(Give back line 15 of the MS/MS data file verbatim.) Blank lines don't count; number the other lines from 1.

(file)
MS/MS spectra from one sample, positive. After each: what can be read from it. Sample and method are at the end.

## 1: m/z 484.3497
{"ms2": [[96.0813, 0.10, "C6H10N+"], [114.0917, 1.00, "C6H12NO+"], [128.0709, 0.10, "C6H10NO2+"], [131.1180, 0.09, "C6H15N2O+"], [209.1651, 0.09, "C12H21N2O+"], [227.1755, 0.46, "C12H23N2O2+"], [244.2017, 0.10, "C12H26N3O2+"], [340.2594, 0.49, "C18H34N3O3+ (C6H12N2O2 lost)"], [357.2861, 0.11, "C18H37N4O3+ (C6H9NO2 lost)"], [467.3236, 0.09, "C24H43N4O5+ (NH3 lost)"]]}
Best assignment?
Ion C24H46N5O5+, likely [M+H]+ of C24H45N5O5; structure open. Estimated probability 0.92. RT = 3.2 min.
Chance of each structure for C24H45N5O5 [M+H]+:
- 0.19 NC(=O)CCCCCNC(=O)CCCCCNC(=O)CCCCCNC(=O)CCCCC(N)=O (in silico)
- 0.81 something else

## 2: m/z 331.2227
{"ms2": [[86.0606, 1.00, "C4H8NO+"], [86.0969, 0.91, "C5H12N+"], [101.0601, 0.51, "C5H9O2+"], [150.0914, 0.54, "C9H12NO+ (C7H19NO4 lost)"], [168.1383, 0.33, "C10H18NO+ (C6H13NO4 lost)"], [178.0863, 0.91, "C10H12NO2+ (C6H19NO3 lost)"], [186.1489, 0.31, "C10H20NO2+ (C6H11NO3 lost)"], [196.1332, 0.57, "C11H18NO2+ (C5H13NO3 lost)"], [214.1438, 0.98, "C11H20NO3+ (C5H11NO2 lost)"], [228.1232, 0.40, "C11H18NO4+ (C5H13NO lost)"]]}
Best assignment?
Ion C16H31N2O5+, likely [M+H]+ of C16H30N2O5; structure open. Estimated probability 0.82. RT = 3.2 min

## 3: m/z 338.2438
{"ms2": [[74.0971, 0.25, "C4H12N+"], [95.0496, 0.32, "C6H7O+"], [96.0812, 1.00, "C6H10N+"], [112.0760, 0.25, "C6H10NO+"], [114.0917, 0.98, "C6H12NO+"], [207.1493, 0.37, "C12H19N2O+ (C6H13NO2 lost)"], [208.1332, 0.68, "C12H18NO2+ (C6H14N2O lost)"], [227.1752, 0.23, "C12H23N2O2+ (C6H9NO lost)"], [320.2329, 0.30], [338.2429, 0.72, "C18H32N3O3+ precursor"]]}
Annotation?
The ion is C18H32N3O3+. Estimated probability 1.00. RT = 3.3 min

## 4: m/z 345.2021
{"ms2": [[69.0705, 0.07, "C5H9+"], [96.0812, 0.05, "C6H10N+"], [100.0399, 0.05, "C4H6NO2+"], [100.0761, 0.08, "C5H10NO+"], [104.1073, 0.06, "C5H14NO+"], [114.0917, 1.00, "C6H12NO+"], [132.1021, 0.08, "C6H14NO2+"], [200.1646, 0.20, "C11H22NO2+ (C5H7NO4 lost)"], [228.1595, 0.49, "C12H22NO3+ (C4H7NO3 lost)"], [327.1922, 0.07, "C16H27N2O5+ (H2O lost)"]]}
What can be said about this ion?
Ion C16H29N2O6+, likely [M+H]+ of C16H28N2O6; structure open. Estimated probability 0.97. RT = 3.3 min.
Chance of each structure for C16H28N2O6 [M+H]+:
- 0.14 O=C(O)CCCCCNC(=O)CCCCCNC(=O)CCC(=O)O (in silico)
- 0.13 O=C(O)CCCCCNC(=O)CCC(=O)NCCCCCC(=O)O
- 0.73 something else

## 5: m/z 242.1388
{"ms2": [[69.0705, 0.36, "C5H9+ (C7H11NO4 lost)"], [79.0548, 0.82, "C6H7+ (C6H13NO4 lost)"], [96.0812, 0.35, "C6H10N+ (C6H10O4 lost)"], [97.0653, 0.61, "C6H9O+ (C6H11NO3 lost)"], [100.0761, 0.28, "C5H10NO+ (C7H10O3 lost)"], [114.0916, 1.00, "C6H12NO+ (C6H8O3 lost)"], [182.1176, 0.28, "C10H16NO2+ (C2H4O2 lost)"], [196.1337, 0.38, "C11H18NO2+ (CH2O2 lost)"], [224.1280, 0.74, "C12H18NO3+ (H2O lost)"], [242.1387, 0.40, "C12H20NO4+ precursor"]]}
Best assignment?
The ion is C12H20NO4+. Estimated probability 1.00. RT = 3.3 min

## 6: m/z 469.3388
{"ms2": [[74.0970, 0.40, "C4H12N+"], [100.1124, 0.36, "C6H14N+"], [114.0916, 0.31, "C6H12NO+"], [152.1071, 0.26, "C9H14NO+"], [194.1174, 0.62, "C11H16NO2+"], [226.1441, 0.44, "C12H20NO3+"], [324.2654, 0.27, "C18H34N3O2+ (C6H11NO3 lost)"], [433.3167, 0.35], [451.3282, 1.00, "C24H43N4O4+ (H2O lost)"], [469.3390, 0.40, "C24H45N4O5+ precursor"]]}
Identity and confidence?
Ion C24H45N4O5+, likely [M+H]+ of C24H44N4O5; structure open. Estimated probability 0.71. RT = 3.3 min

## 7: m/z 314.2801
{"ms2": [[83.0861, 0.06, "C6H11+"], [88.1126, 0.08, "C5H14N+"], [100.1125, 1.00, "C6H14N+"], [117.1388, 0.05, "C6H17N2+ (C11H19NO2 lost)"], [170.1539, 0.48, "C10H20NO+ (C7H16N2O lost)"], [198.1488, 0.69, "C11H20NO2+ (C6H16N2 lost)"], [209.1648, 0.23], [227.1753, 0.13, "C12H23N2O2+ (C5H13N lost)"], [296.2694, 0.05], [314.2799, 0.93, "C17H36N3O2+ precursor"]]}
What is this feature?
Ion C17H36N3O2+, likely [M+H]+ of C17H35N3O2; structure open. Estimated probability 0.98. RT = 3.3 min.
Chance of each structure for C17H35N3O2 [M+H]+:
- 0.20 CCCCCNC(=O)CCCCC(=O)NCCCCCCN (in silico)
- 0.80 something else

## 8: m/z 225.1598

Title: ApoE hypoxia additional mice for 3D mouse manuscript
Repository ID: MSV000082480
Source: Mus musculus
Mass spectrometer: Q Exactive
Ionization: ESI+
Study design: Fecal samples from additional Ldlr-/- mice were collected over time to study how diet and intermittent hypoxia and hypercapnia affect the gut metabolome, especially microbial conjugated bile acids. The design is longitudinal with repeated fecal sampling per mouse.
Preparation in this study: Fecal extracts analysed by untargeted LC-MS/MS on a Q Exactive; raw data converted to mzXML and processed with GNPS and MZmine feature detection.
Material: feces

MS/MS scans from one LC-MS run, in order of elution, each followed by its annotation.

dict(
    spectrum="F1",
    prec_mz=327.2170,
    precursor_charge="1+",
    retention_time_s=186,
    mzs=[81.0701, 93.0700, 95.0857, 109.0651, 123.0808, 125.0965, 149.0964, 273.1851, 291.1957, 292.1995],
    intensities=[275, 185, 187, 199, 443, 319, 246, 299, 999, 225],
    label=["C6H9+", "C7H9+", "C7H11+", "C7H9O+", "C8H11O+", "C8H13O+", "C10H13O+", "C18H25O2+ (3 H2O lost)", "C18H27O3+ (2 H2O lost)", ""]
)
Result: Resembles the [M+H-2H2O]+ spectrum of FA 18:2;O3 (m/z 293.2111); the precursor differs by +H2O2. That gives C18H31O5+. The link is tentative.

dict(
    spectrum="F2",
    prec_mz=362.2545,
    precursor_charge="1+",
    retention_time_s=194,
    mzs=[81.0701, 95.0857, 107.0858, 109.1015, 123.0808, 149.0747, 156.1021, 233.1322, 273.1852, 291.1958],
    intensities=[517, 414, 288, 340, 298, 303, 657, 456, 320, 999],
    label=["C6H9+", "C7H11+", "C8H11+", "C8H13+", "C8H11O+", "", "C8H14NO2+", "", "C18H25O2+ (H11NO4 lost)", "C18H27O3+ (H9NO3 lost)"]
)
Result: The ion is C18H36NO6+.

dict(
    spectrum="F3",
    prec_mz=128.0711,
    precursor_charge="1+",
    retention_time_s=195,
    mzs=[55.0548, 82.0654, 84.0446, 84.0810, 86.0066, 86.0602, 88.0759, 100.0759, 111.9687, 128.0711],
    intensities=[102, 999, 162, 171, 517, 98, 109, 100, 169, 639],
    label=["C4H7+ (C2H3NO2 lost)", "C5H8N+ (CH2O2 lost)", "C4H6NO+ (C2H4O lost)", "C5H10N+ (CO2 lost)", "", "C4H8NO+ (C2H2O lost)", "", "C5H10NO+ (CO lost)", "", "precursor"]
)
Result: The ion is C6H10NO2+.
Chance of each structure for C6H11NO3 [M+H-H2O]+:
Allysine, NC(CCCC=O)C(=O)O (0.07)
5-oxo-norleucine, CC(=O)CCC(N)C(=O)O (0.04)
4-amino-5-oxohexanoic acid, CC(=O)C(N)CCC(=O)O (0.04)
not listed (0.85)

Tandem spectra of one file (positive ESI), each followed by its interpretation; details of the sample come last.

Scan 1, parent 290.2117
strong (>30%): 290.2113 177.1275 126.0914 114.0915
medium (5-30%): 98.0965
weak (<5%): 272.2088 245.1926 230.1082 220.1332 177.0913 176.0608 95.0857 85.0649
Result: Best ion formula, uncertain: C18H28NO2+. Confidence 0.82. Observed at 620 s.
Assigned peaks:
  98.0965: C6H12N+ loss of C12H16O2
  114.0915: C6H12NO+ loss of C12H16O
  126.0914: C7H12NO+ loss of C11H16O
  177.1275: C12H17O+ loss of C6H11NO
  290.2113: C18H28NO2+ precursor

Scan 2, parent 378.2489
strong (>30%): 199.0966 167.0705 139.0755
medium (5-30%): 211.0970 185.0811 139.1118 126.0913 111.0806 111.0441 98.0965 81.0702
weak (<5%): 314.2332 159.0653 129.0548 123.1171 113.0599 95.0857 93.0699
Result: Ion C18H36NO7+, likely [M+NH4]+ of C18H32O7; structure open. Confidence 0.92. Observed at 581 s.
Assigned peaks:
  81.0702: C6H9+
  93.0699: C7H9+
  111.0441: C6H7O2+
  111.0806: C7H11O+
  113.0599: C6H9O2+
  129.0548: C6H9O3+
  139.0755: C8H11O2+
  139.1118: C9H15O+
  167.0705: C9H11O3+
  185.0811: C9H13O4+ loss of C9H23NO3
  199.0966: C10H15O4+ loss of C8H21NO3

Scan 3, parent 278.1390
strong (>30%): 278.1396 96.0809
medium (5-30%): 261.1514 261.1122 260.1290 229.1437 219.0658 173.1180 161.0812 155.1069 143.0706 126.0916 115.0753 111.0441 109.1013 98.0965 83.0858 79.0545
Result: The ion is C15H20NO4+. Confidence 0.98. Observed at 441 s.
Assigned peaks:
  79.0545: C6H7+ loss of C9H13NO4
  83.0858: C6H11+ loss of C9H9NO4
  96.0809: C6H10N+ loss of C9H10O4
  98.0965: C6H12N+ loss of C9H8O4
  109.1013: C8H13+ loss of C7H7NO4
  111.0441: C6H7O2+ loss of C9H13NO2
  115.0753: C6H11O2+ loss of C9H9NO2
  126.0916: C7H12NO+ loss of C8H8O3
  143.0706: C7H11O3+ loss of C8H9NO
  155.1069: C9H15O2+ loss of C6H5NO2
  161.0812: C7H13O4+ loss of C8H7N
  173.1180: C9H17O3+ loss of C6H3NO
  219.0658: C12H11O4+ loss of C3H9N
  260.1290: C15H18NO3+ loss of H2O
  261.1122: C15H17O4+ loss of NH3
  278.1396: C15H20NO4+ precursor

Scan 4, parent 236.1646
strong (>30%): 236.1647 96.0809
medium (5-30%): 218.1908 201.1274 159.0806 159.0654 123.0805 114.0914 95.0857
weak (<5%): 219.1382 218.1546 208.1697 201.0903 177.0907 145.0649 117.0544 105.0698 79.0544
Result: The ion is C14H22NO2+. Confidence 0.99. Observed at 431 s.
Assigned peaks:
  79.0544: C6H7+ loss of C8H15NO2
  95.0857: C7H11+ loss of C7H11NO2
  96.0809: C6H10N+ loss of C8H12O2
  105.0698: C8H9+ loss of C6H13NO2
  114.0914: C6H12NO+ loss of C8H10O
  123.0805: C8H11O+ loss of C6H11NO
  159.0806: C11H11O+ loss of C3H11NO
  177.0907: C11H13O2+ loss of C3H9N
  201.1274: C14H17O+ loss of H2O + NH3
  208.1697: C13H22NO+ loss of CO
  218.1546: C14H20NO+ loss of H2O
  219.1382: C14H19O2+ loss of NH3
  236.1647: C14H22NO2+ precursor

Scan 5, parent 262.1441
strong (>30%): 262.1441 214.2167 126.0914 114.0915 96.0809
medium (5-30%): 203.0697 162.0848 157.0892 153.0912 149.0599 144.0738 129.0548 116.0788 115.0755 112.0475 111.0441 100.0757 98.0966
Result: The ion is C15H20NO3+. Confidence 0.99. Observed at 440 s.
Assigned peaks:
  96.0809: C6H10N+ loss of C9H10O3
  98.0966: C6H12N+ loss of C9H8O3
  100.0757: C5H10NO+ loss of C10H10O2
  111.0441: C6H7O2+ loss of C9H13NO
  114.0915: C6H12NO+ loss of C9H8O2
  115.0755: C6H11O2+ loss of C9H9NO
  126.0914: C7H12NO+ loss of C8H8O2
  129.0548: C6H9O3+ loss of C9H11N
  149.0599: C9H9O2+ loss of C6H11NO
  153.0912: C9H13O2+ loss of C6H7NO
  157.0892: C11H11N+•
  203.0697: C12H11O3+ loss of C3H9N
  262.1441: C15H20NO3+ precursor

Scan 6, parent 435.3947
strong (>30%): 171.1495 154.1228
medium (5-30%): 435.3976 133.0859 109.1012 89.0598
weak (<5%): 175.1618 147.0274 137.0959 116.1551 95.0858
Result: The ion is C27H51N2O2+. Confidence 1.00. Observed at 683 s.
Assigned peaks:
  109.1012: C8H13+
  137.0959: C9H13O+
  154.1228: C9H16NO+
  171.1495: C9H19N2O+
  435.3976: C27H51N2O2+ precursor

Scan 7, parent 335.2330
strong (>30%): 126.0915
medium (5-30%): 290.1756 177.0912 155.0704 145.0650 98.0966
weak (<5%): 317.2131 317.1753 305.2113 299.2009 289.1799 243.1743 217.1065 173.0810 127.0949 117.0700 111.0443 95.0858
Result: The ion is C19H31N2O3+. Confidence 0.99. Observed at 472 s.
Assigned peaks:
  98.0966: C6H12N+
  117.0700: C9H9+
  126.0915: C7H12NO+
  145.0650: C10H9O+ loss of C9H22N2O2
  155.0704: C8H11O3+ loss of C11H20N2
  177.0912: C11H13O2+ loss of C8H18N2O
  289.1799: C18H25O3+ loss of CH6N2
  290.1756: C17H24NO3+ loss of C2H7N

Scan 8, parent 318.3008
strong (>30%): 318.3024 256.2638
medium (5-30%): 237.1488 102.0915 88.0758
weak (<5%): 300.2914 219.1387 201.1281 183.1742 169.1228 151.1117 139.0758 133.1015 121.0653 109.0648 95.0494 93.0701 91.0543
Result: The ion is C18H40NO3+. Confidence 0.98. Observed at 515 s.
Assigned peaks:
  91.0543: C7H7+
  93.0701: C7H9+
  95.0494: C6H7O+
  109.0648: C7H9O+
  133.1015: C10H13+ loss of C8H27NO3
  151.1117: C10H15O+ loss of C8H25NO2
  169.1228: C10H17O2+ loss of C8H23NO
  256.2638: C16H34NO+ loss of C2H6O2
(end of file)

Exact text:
Annotation?